Michigan’s Prosecution of Trump-Supporting ‘Fake Electors’ Raises Political Controversy

Michigan’s Democratic Attorney General, Dana Nessel, filed charges on Tuesday against 16 individuals who allegedly attempted to act as electors for the Electoral College in favor of then-President Donald Trump during the 2020 election.

Post the November 3, 2020 election, Trump asserted that electoral fraud was the reason for his defeat both nationally and in Michigan, where he lost to Joe Biden by a narrow margin of 2.78%. In an effort to dispute the state’s results, some high-ranking Republican officials signed documents claiming they were Electoral College members and tried to vote for Trump, which led to forgery charges by Nessel’s office on Tuesday, as reported by NBC News.

Nessel asserted in a statement, “That was a lie. They weren’t the legitimate electors, and all of the defendants were aware of this.”

Among those charged were Meshawn Maddock, co-chair of the Michigan Republican Party, and Kathy Berden, who represent the state in the Republican National Committee. One woman who was charged claimed she believed she was signing an attendance sheet and was unaware of the term “elector,” as per WDIV News.

Following the signing of the documents, the purported false electors tried to deliver them to the U.S. Senate, claiming they were qualified electors. Senate officials, however, declined to accept them, according to NBC News. The documents were also sent to the National Archives.

Nessel stated the misleading slate of electoral votes were sent “with the intention of having Vice President [Mike] Pence overturn the election results, using the incorrect electoral slate.” Pence had declined to consider any alternative electors from states to prevent Biden’s election from being certified by Congress in 2020.

According to Michigan law, the state’s Electoral College electors must gather in the state Senate chamber after the election and vote for the party nominee who appointed them, after which the state sends the vote’s certificate to Congress, per the U.S. Constitution. These steps were reportedly not followed by the accused false electors, who are said to have met in the Michigan Republican Party’s office basement, according to NBC News.

These charges represent the first time legal action has been taken against alleged false electors during the 2020 election. Nevada’s Democratic Attorney General, Aaron Ford, has declined to pursue alleged false electors in his state, and the Department of Justice has also declined to file charges after Nessel referred the Michigan case to them.

The ‘fake electors’ controversy has been criticized as being misleadingly portrayed in the American media as an insidious plot, instead of a controversial practice that has been applied without criminal actions taken against alternate electors in some instances in U.S. history.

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The popular pundit and investigator Kanekoa pointed to examples of Democrat supporters encouraging electors to reject Donald Trump, even if he should win the popular vote in state elections, in the 2016 election.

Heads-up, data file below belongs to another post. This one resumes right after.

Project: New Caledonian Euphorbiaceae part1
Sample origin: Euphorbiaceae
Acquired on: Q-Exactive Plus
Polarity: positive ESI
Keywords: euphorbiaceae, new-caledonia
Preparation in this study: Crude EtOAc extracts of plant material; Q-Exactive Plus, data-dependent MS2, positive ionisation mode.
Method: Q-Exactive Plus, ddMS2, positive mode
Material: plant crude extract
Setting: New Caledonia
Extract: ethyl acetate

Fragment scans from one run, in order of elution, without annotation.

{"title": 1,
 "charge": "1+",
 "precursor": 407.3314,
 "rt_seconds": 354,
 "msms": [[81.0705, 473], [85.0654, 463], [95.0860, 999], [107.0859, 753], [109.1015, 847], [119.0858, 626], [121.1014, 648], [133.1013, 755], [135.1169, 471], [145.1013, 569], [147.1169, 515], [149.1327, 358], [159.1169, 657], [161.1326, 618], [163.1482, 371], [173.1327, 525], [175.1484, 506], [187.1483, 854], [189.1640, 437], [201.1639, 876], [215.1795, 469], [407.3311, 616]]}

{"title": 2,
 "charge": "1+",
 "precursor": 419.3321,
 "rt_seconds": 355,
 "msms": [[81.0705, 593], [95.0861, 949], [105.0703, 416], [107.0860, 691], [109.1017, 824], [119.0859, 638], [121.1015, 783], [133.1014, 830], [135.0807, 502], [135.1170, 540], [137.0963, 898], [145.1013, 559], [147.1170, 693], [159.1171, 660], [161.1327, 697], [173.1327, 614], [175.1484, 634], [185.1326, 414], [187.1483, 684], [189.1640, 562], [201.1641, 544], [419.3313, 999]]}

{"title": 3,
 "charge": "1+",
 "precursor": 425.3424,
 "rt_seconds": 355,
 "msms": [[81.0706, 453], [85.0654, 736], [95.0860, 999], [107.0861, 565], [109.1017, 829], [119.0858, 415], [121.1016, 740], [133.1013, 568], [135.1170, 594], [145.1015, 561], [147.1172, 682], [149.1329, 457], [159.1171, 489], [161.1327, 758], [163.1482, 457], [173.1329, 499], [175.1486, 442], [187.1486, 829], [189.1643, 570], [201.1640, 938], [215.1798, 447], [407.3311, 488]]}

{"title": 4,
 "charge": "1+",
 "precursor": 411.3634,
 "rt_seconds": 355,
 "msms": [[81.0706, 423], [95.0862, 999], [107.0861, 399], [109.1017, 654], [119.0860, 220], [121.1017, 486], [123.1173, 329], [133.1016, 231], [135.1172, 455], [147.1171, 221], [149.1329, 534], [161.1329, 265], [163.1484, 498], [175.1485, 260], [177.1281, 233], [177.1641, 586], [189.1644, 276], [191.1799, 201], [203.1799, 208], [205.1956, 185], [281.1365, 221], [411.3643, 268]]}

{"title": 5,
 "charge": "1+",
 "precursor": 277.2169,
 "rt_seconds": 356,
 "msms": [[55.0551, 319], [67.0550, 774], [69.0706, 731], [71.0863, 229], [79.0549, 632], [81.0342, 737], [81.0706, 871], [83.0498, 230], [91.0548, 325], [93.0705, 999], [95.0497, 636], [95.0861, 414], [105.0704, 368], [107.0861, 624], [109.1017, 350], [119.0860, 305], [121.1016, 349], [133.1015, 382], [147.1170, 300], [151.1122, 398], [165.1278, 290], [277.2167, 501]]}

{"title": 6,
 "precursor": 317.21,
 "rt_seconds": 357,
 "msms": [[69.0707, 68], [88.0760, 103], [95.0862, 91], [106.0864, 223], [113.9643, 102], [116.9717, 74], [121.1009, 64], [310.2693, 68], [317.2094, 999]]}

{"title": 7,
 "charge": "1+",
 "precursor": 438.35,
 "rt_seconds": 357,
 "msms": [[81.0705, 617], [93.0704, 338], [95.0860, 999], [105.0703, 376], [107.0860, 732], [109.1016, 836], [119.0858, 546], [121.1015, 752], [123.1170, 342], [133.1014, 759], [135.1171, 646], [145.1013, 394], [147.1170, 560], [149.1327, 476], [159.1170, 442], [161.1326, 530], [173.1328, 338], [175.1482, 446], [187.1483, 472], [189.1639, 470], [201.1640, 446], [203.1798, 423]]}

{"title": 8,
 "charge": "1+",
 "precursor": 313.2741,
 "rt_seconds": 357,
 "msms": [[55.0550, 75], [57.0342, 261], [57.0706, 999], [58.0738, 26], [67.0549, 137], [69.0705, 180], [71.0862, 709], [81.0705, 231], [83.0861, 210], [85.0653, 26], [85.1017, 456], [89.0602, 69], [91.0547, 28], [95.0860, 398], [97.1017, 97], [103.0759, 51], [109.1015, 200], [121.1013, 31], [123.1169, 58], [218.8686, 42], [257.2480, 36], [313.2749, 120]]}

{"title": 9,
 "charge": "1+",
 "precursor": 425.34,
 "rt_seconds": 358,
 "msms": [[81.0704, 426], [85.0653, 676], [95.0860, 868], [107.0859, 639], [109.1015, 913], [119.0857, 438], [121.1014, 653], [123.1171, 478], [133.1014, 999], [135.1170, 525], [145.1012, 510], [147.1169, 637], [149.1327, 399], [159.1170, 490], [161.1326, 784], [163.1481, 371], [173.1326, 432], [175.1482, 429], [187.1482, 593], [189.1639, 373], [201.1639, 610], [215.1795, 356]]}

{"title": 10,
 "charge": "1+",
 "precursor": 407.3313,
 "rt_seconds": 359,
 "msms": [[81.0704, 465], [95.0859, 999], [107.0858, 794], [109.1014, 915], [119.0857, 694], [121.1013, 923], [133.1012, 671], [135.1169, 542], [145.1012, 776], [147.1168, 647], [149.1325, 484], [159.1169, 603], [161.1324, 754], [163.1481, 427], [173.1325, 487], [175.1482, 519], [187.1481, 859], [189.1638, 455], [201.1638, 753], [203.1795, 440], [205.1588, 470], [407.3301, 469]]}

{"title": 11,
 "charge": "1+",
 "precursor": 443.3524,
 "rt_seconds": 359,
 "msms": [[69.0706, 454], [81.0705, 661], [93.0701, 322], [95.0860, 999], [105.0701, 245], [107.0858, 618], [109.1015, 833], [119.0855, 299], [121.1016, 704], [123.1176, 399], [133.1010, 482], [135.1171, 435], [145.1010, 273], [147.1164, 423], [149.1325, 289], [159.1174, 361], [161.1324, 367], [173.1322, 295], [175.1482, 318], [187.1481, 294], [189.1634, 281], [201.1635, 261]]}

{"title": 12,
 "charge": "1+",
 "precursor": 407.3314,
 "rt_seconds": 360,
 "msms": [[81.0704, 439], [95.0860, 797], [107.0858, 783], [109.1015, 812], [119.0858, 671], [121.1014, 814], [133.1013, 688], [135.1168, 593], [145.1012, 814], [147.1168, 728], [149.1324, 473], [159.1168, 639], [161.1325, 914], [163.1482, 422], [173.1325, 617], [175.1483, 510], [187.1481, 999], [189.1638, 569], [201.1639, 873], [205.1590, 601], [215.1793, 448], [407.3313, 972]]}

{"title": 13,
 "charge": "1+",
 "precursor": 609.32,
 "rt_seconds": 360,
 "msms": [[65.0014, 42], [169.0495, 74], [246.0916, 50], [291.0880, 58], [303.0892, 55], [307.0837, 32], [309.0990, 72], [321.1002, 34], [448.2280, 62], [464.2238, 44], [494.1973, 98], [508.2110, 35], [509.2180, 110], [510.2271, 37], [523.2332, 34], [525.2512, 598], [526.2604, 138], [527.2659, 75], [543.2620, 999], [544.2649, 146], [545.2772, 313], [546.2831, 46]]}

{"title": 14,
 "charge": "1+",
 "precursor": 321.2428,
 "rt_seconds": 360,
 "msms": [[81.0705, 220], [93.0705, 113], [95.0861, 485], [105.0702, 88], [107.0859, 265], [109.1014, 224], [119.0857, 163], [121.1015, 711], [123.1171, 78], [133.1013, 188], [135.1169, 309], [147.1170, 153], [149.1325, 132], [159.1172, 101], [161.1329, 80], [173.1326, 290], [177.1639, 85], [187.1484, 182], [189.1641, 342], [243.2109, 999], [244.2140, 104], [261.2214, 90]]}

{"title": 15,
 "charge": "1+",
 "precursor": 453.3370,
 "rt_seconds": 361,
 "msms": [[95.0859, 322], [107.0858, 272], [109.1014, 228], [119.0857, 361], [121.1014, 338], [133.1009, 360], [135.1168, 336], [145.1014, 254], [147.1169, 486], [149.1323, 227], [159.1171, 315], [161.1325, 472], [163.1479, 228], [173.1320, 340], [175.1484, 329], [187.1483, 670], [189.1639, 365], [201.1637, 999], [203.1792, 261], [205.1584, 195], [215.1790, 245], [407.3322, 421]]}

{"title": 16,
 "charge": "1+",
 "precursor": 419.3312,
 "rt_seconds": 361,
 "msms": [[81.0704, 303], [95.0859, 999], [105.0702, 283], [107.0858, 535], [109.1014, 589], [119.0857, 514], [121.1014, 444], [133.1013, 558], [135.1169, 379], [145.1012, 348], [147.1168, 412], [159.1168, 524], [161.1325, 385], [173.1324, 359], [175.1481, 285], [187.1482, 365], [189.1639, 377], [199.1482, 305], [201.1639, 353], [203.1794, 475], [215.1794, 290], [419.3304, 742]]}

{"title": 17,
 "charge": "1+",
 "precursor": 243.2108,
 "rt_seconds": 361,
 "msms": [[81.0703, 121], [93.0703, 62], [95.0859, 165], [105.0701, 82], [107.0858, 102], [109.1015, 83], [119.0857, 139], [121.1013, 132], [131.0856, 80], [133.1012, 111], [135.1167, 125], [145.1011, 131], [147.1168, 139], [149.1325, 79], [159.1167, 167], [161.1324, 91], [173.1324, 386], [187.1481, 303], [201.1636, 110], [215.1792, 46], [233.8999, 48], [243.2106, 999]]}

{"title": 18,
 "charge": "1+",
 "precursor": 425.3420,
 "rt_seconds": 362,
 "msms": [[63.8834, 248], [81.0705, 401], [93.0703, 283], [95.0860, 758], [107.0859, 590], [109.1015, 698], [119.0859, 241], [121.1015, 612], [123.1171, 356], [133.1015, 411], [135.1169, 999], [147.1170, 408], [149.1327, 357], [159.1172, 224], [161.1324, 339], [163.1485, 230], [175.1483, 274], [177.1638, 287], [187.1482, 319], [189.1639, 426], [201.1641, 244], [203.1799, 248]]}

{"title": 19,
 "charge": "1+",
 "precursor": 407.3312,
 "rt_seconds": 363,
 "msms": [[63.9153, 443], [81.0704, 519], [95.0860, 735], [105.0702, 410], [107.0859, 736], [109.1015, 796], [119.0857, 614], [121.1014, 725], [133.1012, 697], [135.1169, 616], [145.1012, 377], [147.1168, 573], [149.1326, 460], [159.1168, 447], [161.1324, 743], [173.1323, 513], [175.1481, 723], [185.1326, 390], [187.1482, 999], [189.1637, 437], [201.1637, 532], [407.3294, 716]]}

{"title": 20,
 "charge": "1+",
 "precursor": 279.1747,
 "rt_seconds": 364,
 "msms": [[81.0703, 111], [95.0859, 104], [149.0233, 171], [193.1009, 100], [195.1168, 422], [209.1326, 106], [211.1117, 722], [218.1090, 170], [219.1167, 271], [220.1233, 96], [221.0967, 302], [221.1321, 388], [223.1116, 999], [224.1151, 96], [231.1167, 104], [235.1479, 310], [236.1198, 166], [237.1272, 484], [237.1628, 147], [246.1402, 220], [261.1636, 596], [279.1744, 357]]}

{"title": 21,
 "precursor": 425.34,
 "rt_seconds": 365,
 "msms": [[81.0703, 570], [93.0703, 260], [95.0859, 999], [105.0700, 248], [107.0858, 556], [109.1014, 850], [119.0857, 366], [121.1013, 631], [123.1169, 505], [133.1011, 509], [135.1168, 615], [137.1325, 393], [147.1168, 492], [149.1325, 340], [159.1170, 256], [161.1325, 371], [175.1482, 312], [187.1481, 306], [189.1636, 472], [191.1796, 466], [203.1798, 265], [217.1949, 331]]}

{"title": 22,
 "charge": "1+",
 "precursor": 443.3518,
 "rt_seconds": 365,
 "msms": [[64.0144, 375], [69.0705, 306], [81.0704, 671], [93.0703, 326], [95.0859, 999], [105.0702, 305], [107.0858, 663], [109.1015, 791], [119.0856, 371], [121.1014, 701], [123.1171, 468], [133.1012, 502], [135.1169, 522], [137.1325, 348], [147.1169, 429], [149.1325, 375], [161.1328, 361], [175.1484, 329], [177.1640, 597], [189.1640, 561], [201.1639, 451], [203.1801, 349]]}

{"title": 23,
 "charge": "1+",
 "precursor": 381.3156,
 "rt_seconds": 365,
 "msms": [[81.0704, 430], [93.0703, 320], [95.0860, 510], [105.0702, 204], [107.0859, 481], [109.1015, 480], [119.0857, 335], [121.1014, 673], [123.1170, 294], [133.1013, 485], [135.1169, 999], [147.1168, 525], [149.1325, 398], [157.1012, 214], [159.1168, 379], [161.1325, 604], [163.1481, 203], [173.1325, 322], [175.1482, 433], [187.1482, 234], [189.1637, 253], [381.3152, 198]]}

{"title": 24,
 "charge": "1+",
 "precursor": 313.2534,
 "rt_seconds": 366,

“In 2016, Democrats, Hollywood celebrities, and corporate news outlets urged electors to vote against President-elect Donald Trump,” he wrote. “Lawrence Lessig’s article in The Washington Post on November 26, 2016, argued that Republican electors had the constitutional right and duty to switch their votes from Trump to Hillary Clinton. This sparked a movement supported by figures like Michael Moore, John Podesta, Keith Olbermann, Rosie O’Donnell, and several Hollywood celebrities. While they only convinced a few electors, it’s important to recognize the double standard of justice in the treatment of Democrats and Republicans when objecting to elections.”

As Lessig argued, “The framers believed, as Alexander Hamilton put it, that ‘the sense of the people should operate in the choice of the [president].’ But no nation had ever tried that idea before. So the framers created a safety valve on the people’s choice. Like a judge reviewing a jury verdict, where the people voted, the electoral college was intended to confirm — or not — the people’s choice. ”

Kanekoa added that, “Liberal activists like Chris Hayes, Norm Eisen, Laurence Tribe, and George Takei urged electors to vote against President-elect Donald Trump in 2016.”

He also pointed to editorials at liberal news outlets: “The Daily Beast: “It’s not too late for electors to change history.” Slate: “Will enough electors go rogue to stop Trump?” Vox: “Let conscientious electors do their jobs.” Time: “Electors against Trump are faithful not faithless.”

The question of whether anyone should face criminal prosecution related to the submission of alternate slates of pro-Trump electoral votes in 2020 merits comparison to historical instances. The case of the 1876 election involving South Carolina, Florida, and Louisiana illustrates the complexities of such electoral disputes. The differing situations in these states illustrate the issue; particularly, Democratic candidate Samuel Tilden’s weak position in South Carolina.

Despite this, Tilden’s electors in South Carolina cast their votes for him, though their status as the state’s official electors was unanimously rejected by the Electoral Commission. Interestingly, despite their unfounded claims, these individuals were not criminally prosecuted.

By Melinda Davies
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